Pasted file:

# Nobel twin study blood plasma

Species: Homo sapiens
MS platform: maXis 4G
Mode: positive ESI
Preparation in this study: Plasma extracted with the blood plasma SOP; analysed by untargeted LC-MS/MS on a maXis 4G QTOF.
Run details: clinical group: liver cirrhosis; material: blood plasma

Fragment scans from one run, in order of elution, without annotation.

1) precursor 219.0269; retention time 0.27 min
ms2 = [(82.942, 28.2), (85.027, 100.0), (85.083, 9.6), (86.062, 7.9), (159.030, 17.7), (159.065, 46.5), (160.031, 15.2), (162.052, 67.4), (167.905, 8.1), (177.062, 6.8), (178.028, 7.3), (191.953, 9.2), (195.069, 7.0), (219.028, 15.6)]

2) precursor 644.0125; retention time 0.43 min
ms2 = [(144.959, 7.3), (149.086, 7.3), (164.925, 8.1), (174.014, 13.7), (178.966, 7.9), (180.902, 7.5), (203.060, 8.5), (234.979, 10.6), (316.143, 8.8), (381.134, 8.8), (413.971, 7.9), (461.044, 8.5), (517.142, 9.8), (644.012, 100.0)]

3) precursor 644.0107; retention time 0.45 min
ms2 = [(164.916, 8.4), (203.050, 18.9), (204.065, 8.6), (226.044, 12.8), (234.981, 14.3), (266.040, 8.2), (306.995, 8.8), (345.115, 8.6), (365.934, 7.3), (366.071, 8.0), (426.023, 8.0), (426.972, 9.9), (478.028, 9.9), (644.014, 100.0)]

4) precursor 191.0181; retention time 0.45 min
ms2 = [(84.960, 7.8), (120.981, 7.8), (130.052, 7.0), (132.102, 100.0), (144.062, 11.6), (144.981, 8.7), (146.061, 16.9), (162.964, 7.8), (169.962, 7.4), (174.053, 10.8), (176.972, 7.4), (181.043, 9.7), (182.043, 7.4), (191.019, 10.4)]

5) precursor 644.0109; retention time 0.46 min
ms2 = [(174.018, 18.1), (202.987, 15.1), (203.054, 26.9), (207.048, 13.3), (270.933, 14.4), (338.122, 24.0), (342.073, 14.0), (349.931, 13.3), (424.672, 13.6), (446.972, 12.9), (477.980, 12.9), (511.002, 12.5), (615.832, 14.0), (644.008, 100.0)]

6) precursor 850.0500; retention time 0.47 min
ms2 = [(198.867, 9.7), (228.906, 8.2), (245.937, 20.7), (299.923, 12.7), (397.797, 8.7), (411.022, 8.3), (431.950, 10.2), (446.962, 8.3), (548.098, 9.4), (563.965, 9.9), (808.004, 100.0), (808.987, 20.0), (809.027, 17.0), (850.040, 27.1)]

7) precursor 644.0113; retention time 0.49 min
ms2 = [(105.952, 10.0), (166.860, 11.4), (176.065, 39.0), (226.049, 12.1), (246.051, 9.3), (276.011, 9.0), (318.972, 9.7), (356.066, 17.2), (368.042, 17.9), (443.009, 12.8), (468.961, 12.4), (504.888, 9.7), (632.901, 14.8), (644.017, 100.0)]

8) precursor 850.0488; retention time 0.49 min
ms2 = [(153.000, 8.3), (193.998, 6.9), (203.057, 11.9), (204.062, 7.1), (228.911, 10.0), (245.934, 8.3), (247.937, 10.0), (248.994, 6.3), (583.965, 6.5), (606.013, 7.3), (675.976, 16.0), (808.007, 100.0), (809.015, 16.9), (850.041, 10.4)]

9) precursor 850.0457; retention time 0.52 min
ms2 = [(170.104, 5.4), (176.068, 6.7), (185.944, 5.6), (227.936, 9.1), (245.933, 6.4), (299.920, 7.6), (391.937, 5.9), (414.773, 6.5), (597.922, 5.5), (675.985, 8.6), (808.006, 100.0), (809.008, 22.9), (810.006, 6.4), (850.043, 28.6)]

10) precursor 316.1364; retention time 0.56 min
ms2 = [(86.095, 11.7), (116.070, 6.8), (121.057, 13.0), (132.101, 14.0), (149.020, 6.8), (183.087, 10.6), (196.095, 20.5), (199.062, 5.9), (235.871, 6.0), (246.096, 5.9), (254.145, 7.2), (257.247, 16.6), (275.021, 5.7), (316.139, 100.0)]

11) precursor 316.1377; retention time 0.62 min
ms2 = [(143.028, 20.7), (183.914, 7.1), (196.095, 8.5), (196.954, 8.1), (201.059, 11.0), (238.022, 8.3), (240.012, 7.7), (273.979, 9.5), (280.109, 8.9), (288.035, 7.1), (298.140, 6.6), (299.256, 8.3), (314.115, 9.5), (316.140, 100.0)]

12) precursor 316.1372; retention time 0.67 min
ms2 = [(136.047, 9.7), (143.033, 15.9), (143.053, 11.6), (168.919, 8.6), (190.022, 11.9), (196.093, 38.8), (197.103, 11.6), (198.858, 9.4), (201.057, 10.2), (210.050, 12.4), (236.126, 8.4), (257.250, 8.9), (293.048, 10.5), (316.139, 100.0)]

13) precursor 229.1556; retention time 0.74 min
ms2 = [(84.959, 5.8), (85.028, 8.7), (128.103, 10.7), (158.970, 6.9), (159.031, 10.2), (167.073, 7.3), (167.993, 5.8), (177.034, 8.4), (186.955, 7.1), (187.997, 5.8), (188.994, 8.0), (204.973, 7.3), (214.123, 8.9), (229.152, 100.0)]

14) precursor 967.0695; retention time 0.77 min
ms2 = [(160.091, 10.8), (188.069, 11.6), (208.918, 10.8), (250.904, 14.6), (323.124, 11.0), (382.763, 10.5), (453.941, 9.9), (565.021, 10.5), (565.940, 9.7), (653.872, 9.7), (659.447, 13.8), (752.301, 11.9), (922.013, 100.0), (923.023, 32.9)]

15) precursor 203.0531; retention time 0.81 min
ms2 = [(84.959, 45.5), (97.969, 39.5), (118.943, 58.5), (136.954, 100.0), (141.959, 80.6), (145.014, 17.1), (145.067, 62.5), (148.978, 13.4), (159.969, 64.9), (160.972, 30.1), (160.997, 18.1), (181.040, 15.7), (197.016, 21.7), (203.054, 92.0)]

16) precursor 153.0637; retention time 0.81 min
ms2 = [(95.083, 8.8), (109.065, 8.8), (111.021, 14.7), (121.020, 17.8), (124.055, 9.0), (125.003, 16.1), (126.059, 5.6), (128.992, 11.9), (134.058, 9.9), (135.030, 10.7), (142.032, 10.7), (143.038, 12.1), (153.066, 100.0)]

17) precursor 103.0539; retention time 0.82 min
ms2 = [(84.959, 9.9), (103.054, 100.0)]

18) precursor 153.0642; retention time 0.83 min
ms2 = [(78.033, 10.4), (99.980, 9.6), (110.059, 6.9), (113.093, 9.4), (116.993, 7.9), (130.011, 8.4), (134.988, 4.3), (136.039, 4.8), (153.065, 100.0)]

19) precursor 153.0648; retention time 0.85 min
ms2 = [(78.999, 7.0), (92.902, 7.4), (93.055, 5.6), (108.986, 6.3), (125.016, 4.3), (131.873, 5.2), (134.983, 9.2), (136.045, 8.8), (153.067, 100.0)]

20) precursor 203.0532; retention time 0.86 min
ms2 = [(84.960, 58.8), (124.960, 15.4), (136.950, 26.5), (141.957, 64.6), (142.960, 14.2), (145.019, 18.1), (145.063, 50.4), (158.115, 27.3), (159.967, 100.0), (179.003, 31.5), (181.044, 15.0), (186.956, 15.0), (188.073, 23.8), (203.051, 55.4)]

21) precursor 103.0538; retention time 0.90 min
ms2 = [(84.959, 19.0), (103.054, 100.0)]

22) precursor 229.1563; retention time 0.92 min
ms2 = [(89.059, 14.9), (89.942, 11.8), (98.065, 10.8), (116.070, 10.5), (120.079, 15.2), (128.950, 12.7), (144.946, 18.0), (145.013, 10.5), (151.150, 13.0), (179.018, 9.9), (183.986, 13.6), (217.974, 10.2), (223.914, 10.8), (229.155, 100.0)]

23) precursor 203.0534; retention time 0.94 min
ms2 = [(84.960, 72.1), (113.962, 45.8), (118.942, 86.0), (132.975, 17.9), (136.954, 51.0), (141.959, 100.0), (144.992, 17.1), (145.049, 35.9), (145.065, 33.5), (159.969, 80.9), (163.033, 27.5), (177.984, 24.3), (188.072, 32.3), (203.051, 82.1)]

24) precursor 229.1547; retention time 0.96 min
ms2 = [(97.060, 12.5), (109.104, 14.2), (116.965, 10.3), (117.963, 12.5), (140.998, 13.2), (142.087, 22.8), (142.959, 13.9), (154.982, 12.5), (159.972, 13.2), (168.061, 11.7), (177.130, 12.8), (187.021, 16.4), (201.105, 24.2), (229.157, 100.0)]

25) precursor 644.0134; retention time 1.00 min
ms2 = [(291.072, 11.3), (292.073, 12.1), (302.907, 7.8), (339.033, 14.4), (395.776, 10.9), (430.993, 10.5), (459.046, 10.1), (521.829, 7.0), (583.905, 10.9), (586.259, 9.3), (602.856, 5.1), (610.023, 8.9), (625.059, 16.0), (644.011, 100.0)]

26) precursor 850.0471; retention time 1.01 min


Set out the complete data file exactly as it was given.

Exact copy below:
# Nobel twin study blood plasma

Species: Homo sapiens
MS platform: maXis 4G
Mode: positive ESI
Preparation in this study: Plasma extracted with the blood plasma SOP; analysed by untargeted LC-MS/MS on a maXis 4G QTOF.
Run details: clinical group: liver cirrhosis; material: blood plasma

Fragment scans from one run, in order of elution, without annotation.

1) precursor 219.0269; retention time 0.27 min
ms2 = [(82.942, 28.2), (85.027, 100.0), (85.083, 9.6), (86.062, 7.9), (159.030, 17.7), (159.065, 46.5), (160.031, 15.2), (162.052, 67.4), (167.905, 8.1), (177.062, 6.8), (178.028, 7.3), (191.953, 9.2), (195.069, 7.0), (219.028, 15.6)]

2) precursor 644.0125; retention time 0.43 min
ms2 = [(144.959, 7.3), (149.086, 7.3), (164.925, 8.1), (174.014, 13.7), (178.966, 7.9), (180.902, 7.5), (203.060, 8.5), (234.979, 10.6), (316.143, 8.8), (381.134, 8.8), (413.971, 7.9), (461.044, 8.5), (517.142, 9.8), (644.012, 100.0)]

3) precursor 644.0107; retention time 0.45 min
ms2 = [(164.916, 8.4), (203.050, 18.9), (204.065, 8.6), (226.044, 12.8), (234.981, 14.3), (266.040, 8.2), (306.995, 8.8), (345.115, 8.6), (365.934, 7.3), (366.071, 8.0), (426.023, 8.0), (426.972, 9.9), (478.028, 9.9), (644.014, 100.0)]

4) precursor 191.0181; retention time 0.45 min
ms2 = [(84.960, 7.8), (120.981, 7.8), (130.052, 7.0), (132.102, 100.0), (144.062, 11.6), (144.981, 8.7), (146.061, 16.9), (162.964, 7.8), (169.962, 7.4), (174.053, 10.8), (176.972, 7.4), (181.043, 9.7), (182.043, 7.4), (191.019, 10.4)]

5) precursor 644.0109; retention time 0.46 min
ms2 = [(174.018, 18.1), (202.987, 15.1), (203.054, 26.9), (207.048, 13.3), (270.933, 14.4), (338.122, 24.0), (342.073, 14.0), (349.931, 13.3), (424.672, 13.6), (446.972, 12.9), (477.980, 12.9), (511.002, 12.5), (615.832, 14.0), (644.008, 100.0)]

6) precursor 850.0500; retention time 0.47 min
ms2 = [(198.867, 9.7), (228.906, 8.2), (245.937, 20.7), (299.923, 12.7), (397.797, 8.7), (411.022, 8.3), (431.950, 10.2), (446.962, 8.3), (548.098, 9.4), (563.965, 9.9), (808.004, 100.0), (808.987, 20.0), (809.027, 17.0), (850.040, 27.1)]

7) precursor 644.0113; retention time 0.49 min
ms2 = [(105.952, 10.0), (166.860, 11.4), (176.065, 39.0), (226.049, 12.1), (246.051, 9.3), (276.011, 9.0), (318.972, 9.7), (356.066, 17.2), (368.042, 17.9), (443.009, 12.8), (468.961, 12.4), (504.888, 9.7), (632.901, 14.8), (644.017, 100.0)]

8) precursor 850.0488; retention time 0.49 min
ms2 = [(153.000, 8.3), (193.998, 6.9), (203.057, 11.9), (204.062, 7.1), (228.911, 10.0), (245.934, 8.3), (247.937, 10.0), (248.994, 6.3), (583.965, 6.5), (606.013, 7.3), (675.976, 16.0), (808.007, 100.0), (809.015, 16.9), (850.041, 10.4)]

9) precursor 850.0457; retention time 0.52 min
ms2 = [(170.104, 5.4), (176.068, 6.7), (185.944, 5.6), (227.936, 9.1), (245.933, 6.4), (299.920, 7.6), (391.937, 5.9), (414.773, 6.5), (597.922, 5.5), (675.985, 8.6), (808.006, 100.0), (809.008, 22.9), (810.006, 6.4), (850.043, 28.6)]

10) precursor 316.1364; retention time 0.56 min
ms2 = [(86.095, 11.7), (116.070, 6.8), (121.057, 13.0), (132.101, 14.0), (149.020, 6.8), (183.087, 10.6), (196.095, 20.5), (199.062, 5.9), (235.871, 6.0), (246.096, 5.9), (254.145, 7.2), (257.247, 16.6), (275.021, 5.7), (316.139, 100.0)]

11) precursor 316.1377; retention time 0.62 min
ms2 = [(143.028, 20.7), (183.914, 7.1), (196.095, 8.5), (196.954, 8.1), (201.059, 11.0), (238.022, 8.3), (240.012, 7.7), (273.979, 9.5), (280.109, 8.9), (288.035, 7.1), (298.140, 6.6), (299.256, 8.3), (314.115, 9.5), (316.140, 100.0)]

12) precursor 316.1372; retention time 0.67 min
ms2 = [(136.047, 9.7), (143.033, 15.9), (143.053, 11.6), (168.919, 8.6), (190.022, 11.9), (196.093, 38.8), (197.103, 11.6), (198.858, 9.4), (201.057, 10.2), (210.050, 12.4), (236.126, 8.4), (257.250, 8.9), (293.048, 10.5), (316.139, 100.0)]

13) precursor 229.1556; retention time 0.74 min
ms2 = [(84.959, 5.8), (85.028, 8.7), (128.103, 10.7), (158.970, 6.9), (159.031, 10.2), (167.073, 7.3), (167.993, 5.8), (177.034, 8.4), (186.955, 7.1), (187.997, 5.8), (188.994, 8.0), (204.973, 7.3), (214.123, 8.9), (229.152, 100.0)]

14) precursor 967.0695; retention time 0.77 min
ms2 = [(160.091, 10.8), (188.069, 11.6), (208.918, 10.8), (250.904, 14.6), (323.124, 11.0), (382.763, 10.5), (453.941, 9.9), (565.021, 10.5), (565.940, 9.7), (653.872, 9.7), (659.447, 13.8), (752.301, 11.9), (922.013, 100.0), (923.023, 32.9)]

15) precursor 203.0531; retention time 0.81 min
ms2 = [(84.959, 45.5), (97.969, 39.5), (118.943, 58.5), (136.954, 100.0), (141.959, 80.6), (145.014, 17.1), (145.067, 62.5), (148.978, 13.4), (159.969, 64.9), (160.972, 30.1), (160.997, 18.1), (181.040, 15.7), (197.016, 21.7), (203.054, 92.0)]

16) precursor 153.0637; retention time 0.81 min
ms2 = [(95.083, 8.8), (109.065, 8.8), (111.021, 14.7), (121.020, 17.8), (124.055, 9.0), (125.003, 16.1), (126.059, 5.6), (128.992, 11.9), (134.058, 9.9), (135.030, 10.7), (142.032, 10.7), (143.038, 12.1), (153.066, 100.0)]

17) precursor 103.0539; retention time 0.82 min
ms2 = [(84.959, 9.9), (103.054, 100.0)]

18) precursor 153.0642; retention time 0.83 min
ms2 = [(78.033, 10.4), (99.980, 9.6), (110.059, 6.9), (113.093, 9.4), (116.993, 7.9), (130.011, 8.4), (134.988, 4.3), (136.039, 4.8), (153.065, 100.0)]

19) precursor 153.0648; retention time 0.85 min
ms2 = [(78.999, 7.0), (92.902, 7.4), (93.055, 5.6), (108.986, 6.3), (125.016, 4.3), (131.873, 5.2), (134.983, 9.2), (136.045, 8.8), (153.067, 100.0)]

20) precursor 203.0532; retention time 0.86 min
ms2 = [(84.960, 58.8), (124.960, 15.4), (136.950, 26.5), (141.957, 64.6), (142.960, 14.2), (145.019, 18.1), (145.063, 50.4), (158.115, 27.3), (159.967, 100.0), (179.003, 31.5), (181.044, 15.0), (186.956, 15.0), (188.073, 23.8), (203.051, 55.4)]

21) precursor 103.0538; retention time 0.90 min
ms2 = [(84.959, 19.0), (103.054, 100.0)]

22) precursor 229.1563; retention time 0.92 min
ms2 = [(89.059, 14.9), (89.942, 11.8), (98.065, 10.8), (116.070, 10.5), (120.079, 15.2), (128.950, 12.7), (144.946, 18.0), (145.013, 10.5), (151.150, 13.0), (179.018, 9.9), (183.986, 13.6), (217.974, 10.2), (223.914, 10.8), (229.155, 100.0)]

23) precursor 203.0534; retention time 0.94 min
ms2 = [(84.960, 72.1), (113.962, 45.8), (118.942, 86.0), (132.975, 17.9), (136.954, 51.0), (141.959, 100.0), (144.992, 17.1), (145.049, 35.9), (145.065, 33.5), (159.969, 80.9), (163.033, 27.5), (177.984, 24.3), (188.072, 32.3), (203.051, 82.1)]

24) precursor 229.1547; retention time 0.96 min
ms2 = [(97.060, 12.5), (109.104, 14.2), (116.965, 10.3), (117.963, 12.5), (140.998, 13.2), (142.087, 22.8), (142.959, 13.9), (154.982, 12.5), (159.972, 13.2), (168.061, 11.7), (177.130, 12.8), (187.021, 16.4), (201.105, 24.2), (229.157, 100.0)]

25) precursor 644.0134; retention time 1.00 min
ms2 = [(291.072, 11.3), (292.073, 12.1), (302.907, 7.8), (339.033, 14.4), (395.776, 10.9), (430.993, 10.5), (459.046, 10.1), (521.829, 7.0), (583.905, 10.9), (586.259, 9.3), (602.856, 5.1), (610.023, 8.9), (625.059, 16.0), (644.011, 100.0)]

26) precursor 850.0471; retention time 1.01 min